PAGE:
Founder and CEO of Soap Aid, Michael Matulick, on the profound impact of competing in the world’s toughest bicycle race.

Soap Aid

“An organisation can only ever be as good as its leader. Rather than tell our employees how much Soap Aid should mean to them, it is far more effective to show the magnitude of what this cause means to me.” Soap Aid founder and CEO Michael Matulick (left), with Race Across America teammates, David Swan, Michael Sharpe and Ben Griffin.

While balancing my role as MD of a hotel amenities company, I founded the not-for-profit organisation Soap Aid with the vision of becoming an eco-crusader in my industry. By recycling the soap found in hotel rooms and creating a safe, clean and life-saving resource that could be redistributed to communities around the world that needed it most, we began to deliver the positive change that I was seeking in the world.

Since then, we have saved over 130 tonnes of soap from needless landfill, produced more than 1,000,000 fresh recycled bars and provided 270,000+ people globally with access to critical sanitation. It was a great start but this year, I wanted to achieve something even more ambitious: I wanted to double our impact.

When I decided to form Team Soap Aid and compete in the Race Across America (RAAM), I did so because I knew it would take something big to get people’s attention, open their hearts to the cause and impel them to support us. What I didn’t anticipate was that it would be such a significant learning opportunity for me before I even reached the starting line. I have since discovered leadership tools that will aid me in ways I couldn’t have ever foreseen.

The leadership benefits of cycling

The leadership benefits for CEOs that cycle or participate in a similar physically intensive hobby regularly is a well-documented reality. The Harvard Business Review found that there’s already a correlation between a CEO’s success and the time they spend fulfilling an endurance-based pastime.

Quite simply, it is some of the most efficient stress-relief you can give yourself. When you are present in the moment and just trying to get up a hill, the white noise of corporate pressure fades away.

It’s no secret excessive stress impairs strategic thinking and studies link this kind of pressure to an inability to engage in positive leadership behaviours. It’s for these very reasons that I first fostered an interest in cycling and committed myself to finding the time to maintain it. Over the last six months, my approach to leadership has improved dramatically, and now I see my professional life and my cycling life as symbiotic.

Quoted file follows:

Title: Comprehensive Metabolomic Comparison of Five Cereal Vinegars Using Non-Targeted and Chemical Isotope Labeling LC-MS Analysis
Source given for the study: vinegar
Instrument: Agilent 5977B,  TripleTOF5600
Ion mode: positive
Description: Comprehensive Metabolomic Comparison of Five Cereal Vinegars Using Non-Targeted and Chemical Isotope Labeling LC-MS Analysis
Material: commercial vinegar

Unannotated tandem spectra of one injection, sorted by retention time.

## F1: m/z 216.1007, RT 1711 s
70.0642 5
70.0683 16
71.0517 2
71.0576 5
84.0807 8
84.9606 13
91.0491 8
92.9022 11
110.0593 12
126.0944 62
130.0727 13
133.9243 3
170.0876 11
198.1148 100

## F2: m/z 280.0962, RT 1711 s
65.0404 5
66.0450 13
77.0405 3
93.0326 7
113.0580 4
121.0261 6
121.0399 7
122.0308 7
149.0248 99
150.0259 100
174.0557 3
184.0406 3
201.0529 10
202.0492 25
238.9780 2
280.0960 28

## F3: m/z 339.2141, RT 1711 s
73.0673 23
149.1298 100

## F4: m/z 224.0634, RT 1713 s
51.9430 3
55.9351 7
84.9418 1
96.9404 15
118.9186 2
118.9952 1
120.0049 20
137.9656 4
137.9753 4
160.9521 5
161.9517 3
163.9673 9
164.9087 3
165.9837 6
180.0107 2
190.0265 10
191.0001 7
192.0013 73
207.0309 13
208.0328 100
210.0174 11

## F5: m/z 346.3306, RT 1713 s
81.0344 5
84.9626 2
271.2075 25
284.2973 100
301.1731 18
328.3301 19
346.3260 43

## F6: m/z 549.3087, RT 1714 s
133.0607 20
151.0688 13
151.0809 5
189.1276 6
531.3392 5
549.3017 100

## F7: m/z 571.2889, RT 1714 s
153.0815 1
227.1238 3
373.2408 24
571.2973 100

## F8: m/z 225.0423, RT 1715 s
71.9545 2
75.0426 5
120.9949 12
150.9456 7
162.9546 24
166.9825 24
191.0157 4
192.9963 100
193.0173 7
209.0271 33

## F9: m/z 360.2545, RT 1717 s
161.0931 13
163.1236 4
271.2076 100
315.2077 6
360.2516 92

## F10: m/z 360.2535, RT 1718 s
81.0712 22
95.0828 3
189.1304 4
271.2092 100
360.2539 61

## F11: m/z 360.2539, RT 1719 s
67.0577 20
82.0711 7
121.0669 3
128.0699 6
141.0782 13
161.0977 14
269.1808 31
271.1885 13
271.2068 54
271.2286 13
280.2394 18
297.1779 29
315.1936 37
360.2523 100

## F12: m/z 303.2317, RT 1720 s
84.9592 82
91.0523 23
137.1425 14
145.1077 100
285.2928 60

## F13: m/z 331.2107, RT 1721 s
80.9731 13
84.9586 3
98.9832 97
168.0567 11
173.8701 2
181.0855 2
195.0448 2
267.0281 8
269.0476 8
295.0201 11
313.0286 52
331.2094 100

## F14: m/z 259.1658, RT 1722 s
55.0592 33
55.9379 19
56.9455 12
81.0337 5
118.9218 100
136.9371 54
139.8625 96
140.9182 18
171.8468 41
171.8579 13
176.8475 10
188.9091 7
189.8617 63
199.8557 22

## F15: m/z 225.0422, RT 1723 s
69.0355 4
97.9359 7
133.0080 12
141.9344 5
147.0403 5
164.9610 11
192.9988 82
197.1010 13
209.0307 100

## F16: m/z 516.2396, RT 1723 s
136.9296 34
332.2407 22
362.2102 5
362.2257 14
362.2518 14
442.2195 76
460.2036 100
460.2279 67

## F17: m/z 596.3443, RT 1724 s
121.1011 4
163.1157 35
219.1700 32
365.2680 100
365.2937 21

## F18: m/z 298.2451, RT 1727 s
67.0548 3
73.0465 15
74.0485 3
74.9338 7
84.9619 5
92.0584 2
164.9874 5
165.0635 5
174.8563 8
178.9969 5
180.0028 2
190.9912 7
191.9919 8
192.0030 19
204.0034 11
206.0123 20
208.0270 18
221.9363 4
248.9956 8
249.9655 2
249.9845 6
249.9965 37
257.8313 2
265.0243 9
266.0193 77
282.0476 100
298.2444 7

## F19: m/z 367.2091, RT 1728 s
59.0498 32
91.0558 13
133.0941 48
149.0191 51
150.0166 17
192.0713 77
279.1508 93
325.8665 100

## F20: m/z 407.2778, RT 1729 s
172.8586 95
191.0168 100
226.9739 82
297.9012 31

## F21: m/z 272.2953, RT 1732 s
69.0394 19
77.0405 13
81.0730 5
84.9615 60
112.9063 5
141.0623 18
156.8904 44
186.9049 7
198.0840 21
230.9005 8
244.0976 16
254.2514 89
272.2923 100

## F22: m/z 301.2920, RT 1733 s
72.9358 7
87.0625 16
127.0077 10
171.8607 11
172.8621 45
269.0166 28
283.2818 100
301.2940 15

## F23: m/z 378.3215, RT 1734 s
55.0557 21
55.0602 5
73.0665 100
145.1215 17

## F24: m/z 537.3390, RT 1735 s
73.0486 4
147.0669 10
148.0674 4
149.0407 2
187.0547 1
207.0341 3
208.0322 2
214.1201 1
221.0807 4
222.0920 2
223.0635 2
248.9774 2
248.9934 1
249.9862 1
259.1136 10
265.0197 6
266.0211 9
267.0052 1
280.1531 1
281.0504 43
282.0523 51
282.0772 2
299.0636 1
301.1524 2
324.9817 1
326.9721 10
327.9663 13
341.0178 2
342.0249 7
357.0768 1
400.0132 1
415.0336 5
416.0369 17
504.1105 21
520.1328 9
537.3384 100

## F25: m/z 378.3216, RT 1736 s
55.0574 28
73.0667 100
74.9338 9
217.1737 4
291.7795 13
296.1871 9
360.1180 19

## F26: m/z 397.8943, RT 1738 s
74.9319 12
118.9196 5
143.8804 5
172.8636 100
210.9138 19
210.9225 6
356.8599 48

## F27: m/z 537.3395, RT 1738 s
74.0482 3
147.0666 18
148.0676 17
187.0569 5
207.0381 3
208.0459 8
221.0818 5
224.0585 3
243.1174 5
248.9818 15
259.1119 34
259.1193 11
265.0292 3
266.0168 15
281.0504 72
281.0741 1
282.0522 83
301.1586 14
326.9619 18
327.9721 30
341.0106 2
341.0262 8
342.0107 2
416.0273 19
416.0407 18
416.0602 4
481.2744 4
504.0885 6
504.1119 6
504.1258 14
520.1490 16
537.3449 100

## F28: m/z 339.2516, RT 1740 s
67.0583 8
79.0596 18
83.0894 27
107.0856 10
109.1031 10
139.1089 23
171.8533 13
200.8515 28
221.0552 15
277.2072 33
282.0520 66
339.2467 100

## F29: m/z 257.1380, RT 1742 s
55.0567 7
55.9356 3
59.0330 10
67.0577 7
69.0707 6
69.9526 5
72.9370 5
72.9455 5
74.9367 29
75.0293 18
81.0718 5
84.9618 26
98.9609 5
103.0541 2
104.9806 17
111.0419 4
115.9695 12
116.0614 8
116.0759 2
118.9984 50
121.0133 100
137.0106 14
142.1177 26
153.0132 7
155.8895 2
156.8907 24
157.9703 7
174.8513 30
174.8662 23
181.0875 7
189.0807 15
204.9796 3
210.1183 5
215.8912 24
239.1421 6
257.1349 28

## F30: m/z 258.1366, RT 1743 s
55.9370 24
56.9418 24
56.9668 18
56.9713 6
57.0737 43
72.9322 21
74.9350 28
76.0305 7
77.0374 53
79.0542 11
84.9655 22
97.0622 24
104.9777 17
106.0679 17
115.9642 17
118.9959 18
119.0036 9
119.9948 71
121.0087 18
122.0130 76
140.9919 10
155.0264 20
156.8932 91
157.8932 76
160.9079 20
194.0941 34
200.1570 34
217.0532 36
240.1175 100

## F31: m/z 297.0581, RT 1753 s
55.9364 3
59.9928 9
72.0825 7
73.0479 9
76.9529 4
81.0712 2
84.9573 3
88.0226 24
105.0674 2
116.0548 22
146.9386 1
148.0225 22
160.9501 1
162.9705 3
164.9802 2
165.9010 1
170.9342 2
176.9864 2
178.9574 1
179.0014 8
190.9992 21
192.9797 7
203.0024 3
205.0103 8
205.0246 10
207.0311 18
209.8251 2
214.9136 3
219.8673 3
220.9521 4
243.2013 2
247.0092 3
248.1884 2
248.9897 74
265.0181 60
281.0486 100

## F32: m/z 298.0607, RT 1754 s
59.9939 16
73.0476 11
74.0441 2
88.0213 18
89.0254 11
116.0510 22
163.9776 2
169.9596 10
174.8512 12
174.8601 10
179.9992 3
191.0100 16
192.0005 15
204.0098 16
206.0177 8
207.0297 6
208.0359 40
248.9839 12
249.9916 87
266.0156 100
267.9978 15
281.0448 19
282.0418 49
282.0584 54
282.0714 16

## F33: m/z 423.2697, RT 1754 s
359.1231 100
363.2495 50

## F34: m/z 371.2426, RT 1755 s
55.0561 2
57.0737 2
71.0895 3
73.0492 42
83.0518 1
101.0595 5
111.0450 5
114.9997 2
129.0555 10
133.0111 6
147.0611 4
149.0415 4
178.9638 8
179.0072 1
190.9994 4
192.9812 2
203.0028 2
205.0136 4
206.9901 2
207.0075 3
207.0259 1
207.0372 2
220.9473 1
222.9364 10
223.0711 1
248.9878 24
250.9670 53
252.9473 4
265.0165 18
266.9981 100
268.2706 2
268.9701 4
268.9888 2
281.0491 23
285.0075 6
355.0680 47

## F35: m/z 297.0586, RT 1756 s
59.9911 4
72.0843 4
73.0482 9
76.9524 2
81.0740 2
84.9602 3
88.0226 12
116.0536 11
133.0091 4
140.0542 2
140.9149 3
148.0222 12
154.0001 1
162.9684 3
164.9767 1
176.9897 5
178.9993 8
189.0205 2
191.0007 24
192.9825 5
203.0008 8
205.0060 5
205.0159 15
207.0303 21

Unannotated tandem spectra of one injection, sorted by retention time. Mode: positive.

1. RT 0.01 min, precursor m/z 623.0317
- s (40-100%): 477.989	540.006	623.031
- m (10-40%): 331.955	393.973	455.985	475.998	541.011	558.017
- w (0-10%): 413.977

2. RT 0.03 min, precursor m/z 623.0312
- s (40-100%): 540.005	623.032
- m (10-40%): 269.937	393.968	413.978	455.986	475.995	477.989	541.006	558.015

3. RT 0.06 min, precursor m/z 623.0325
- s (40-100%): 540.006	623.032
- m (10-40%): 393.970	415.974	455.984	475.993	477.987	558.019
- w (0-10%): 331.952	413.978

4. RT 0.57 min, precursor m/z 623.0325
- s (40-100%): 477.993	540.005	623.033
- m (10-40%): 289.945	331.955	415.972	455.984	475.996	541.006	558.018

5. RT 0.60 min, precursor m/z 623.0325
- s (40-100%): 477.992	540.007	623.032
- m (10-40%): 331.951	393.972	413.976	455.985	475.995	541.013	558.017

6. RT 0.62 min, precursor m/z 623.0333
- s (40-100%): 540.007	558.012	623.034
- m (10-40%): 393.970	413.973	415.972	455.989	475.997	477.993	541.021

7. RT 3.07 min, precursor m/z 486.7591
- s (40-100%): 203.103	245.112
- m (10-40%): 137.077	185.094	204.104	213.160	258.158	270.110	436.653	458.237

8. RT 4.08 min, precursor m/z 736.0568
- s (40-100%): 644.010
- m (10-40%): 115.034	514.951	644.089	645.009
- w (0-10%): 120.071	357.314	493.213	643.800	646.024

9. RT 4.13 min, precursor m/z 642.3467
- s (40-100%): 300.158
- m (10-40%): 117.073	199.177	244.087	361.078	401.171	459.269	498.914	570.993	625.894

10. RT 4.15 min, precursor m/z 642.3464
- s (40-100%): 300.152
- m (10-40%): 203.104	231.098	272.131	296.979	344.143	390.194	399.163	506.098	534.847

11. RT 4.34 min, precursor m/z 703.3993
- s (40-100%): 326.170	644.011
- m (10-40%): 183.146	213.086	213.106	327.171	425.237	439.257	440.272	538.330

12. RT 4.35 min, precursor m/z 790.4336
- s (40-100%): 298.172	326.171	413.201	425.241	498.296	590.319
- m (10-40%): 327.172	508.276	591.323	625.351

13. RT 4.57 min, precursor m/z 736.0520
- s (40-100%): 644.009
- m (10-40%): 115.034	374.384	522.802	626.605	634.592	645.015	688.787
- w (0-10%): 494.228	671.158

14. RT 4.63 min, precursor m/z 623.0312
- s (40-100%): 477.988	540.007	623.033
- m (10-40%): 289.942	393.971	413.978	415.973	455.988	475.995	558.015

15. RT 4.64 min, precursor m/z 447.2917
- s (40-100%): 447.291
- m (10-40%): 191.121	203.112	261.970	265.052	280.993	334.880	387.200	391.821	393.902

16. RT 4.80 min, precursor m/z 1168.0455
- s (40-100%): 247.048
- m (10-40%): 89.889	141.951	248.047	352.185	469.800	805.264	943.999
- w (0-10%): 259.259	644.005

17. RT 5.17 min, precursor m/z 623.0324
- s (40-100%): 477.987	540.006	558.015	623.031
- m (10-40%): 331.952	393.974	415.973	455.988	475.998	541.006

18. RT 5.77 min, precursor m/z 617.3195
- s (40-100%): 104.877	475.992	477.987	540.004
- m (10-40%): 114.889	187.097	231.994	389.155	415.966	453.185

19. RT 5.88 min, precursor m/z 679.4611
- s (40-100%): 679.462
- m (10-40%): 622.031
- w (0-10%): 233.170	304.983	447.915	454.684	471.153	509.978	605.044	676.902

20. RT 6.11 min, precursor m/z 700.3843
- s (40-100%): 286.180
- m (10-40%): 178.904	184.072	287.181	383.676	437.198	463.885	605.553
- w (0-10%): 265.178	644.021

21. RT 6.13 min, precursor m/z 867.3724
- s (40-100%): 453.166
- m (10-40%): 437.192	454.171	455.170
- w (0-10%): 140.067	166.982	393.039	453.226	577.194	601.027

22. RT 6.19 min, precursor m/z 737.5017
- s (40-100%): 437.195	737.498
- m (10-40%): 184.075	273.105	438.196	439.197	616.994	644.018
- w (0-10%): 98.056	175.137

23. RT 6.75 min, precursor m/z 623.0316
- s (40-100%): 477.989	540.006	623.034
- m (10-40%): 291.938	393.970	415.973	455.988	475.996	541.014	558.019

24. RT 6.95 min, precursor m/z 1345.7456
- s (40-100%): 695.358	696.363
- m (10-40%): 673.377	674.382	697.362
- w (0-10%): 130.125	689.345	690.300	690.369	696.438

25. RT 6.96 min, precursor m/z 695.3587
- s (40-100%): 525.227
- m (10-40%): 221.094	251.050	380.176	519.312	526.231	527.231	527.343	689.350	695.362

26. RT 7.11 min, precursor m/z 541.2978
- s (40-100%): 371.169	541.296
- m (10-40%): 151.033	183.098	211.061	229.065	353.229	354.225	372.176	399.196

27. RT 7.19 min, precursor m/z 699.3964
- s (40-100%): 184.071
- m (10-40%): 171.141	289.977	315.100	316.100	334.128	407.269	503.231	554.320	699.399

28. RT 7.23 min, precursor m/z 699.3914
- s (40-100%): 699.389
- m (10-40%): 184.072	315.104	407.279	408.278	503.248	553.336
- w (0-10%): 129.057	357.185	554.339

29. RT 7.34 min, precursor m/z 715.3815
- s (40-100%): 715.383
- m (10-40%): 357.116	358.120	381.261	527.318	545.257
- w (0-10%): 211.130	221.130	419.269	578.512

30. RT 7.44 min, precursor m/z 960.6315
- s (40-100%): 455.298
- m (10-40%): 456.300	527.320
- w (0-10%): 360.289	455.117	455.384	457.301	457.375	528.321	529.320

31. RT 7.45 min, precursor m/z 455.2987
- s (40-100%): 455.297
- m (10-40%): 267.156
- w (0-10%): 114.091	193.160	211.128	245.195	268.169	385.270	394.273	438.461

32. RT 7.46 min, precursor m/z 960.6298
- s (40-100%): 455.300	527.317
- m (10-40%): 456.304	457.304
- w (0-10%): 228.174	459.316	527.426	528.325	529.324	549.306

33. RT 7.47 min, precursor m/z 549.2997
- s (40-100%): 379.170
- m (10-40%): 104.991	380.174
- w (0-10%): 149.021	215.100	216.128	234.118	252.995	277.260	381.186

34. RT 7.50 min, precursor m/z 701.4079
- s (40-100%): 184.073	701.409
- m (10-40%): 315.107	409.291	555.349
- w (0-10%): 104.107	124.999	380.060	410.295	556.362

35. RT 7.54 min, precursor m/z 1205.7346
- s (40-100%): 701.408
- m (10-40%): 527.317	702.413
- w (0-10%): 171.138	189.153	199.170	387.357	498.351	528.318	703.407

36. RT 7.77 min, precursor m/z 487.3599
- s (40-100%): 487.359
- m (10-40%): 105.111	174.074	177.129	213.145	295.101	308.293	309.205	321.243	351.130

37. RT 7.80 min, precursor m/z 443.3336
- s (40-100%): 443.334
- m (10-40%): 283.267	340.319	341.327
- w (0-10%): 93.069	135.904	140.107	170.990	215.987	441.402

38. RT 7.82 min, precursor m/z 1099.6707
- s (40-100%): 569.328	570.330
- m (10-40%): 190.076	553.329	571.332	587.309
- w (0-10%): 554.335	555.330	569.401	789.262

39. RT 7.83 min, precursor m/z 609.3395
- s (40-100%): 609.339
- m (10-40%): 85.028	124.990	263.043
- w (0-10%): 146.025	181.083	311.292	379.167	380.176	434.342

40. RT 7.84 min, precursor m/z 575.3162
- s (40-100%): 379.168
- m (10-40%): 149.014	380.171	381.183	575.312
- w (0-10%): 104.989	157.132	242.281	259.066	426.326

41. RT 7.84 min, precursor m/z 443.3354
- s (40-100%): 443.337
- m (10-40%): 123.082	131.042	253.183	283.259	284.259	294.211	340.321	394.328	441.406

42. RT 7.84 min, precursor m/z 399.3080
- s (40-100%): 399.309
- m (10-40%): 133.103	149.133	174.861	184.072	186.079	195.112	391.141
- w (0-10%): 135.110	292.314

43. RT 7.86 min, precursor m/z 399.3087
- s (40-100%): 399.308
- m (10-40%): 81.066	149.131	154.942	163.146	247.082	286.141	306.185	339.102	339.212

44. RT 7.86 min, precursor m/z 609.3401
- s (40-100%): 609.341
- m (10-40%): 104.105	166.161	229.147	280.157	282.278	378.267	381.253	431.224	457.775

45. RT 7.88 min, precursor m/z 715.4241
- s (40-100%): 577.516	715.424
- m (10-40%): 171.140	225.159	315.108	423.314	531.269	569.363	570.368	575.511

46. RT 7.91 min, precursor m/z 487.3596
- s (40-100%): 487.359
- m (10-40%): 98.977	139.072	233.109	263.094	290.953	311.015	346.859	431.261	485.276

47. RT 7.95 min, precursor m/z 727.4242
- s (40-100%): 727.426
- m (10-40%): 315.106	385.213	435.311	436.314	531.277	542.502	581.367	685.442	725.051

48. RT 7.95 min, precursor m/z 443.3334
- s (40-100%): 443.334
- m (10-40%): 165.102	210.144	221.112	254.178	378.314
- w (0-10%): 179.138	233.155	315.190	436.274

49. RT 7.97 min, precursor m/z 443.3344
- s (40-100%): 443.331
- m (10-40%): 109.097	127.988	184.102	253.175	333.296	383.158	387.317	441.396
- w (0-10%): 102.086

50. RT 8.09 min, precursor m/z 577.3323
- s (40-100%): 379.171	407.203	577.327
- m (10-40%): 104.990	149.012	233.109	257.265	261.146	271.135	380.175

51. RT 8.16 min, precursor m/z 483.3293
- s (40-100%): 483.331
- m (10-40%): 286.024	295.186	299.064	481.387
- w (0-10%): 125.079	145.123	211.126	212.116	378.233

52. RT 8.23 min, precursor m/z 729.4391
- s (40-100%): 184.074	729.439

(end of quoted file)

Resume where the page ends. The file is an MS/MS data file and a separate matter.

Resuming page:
But it’s not always about trying to break through the exhaustion barrier on a 100km trek. Cycling’s quiet moments can also provide you with plenty of time to contemplate – something we don’t always make the time for. Whether you’re on a holiday or even in those quiet moments that you’re spending with loved ones, it can be hard to switch off and be completely present.

Cycling presents you with a clear opportunity to appropriately consider your business decisions away from the stressful pressure of the work environment. I’ve found that being able to problem solve on the road has a profound impact on my ability to be properly engaged in the time spent with family and friends.

Practice what you preach

An organisation can only ever be as good as its leader. Rather than tell our employees how much Soap Aid should mean to them, it is far more effective to show the magnitude of what this cause means to me.

The Race Across America is no fun run. It is widely accepted as one of the most gruelling multi-day road cycling events on earth.

In business and philanthropy, we don’t often get the opportunity to test our limits or experience failure without larger repercussions. You have to keep moving forward and keep your head above water. Because of this, you might not understand your limits until it’s too late.

There are plenty of times on the bike that you want to stop and rest, but getting up is so much harder than just slowing down momentarily. This opportunity to brush against failure, try again and overcome in a matter of hours is more valuable to my leadership ability than any conference I’ve attended.

Although I knew the members of Team Soap Aid prior to the commencement of training, we have only become a true team through breaking through these endurance barriers together. Consider the power this kind of experiential solidarity could have on you and your team.

No, you don’t have to compete in a 4800km race and no, it doesn’t have to be about cycling. There are plenty of opportunities to build your organisation’s strength outside of the office without it feeling like overtime. Consider even one evening a month where you and your staff go indoor rock climbing, for example. You might be shocked at the kind of impact it has.

When we hit the first leg of RAAM, departing Oceanside (near Los Angeles) and head East through the scorching Californian desert, I’ll be doing so as the best organisation leader I have ever been. There’s not much on this earth that can grant you that kind of power for good.

Learn more about Soap Aid here.

Team Soap Aid commence RAAM on June 15. They aim to achieve a target of $100,000, which will help Soap Aid recycle 1,000,000 x 100gm soap bars, providing critical sanitation to more than 40,000 children for a full 12 months, with the potential to save 18,000 children’s lives.

You can follow their progress on Soap Aid’s Facebook and Instagram.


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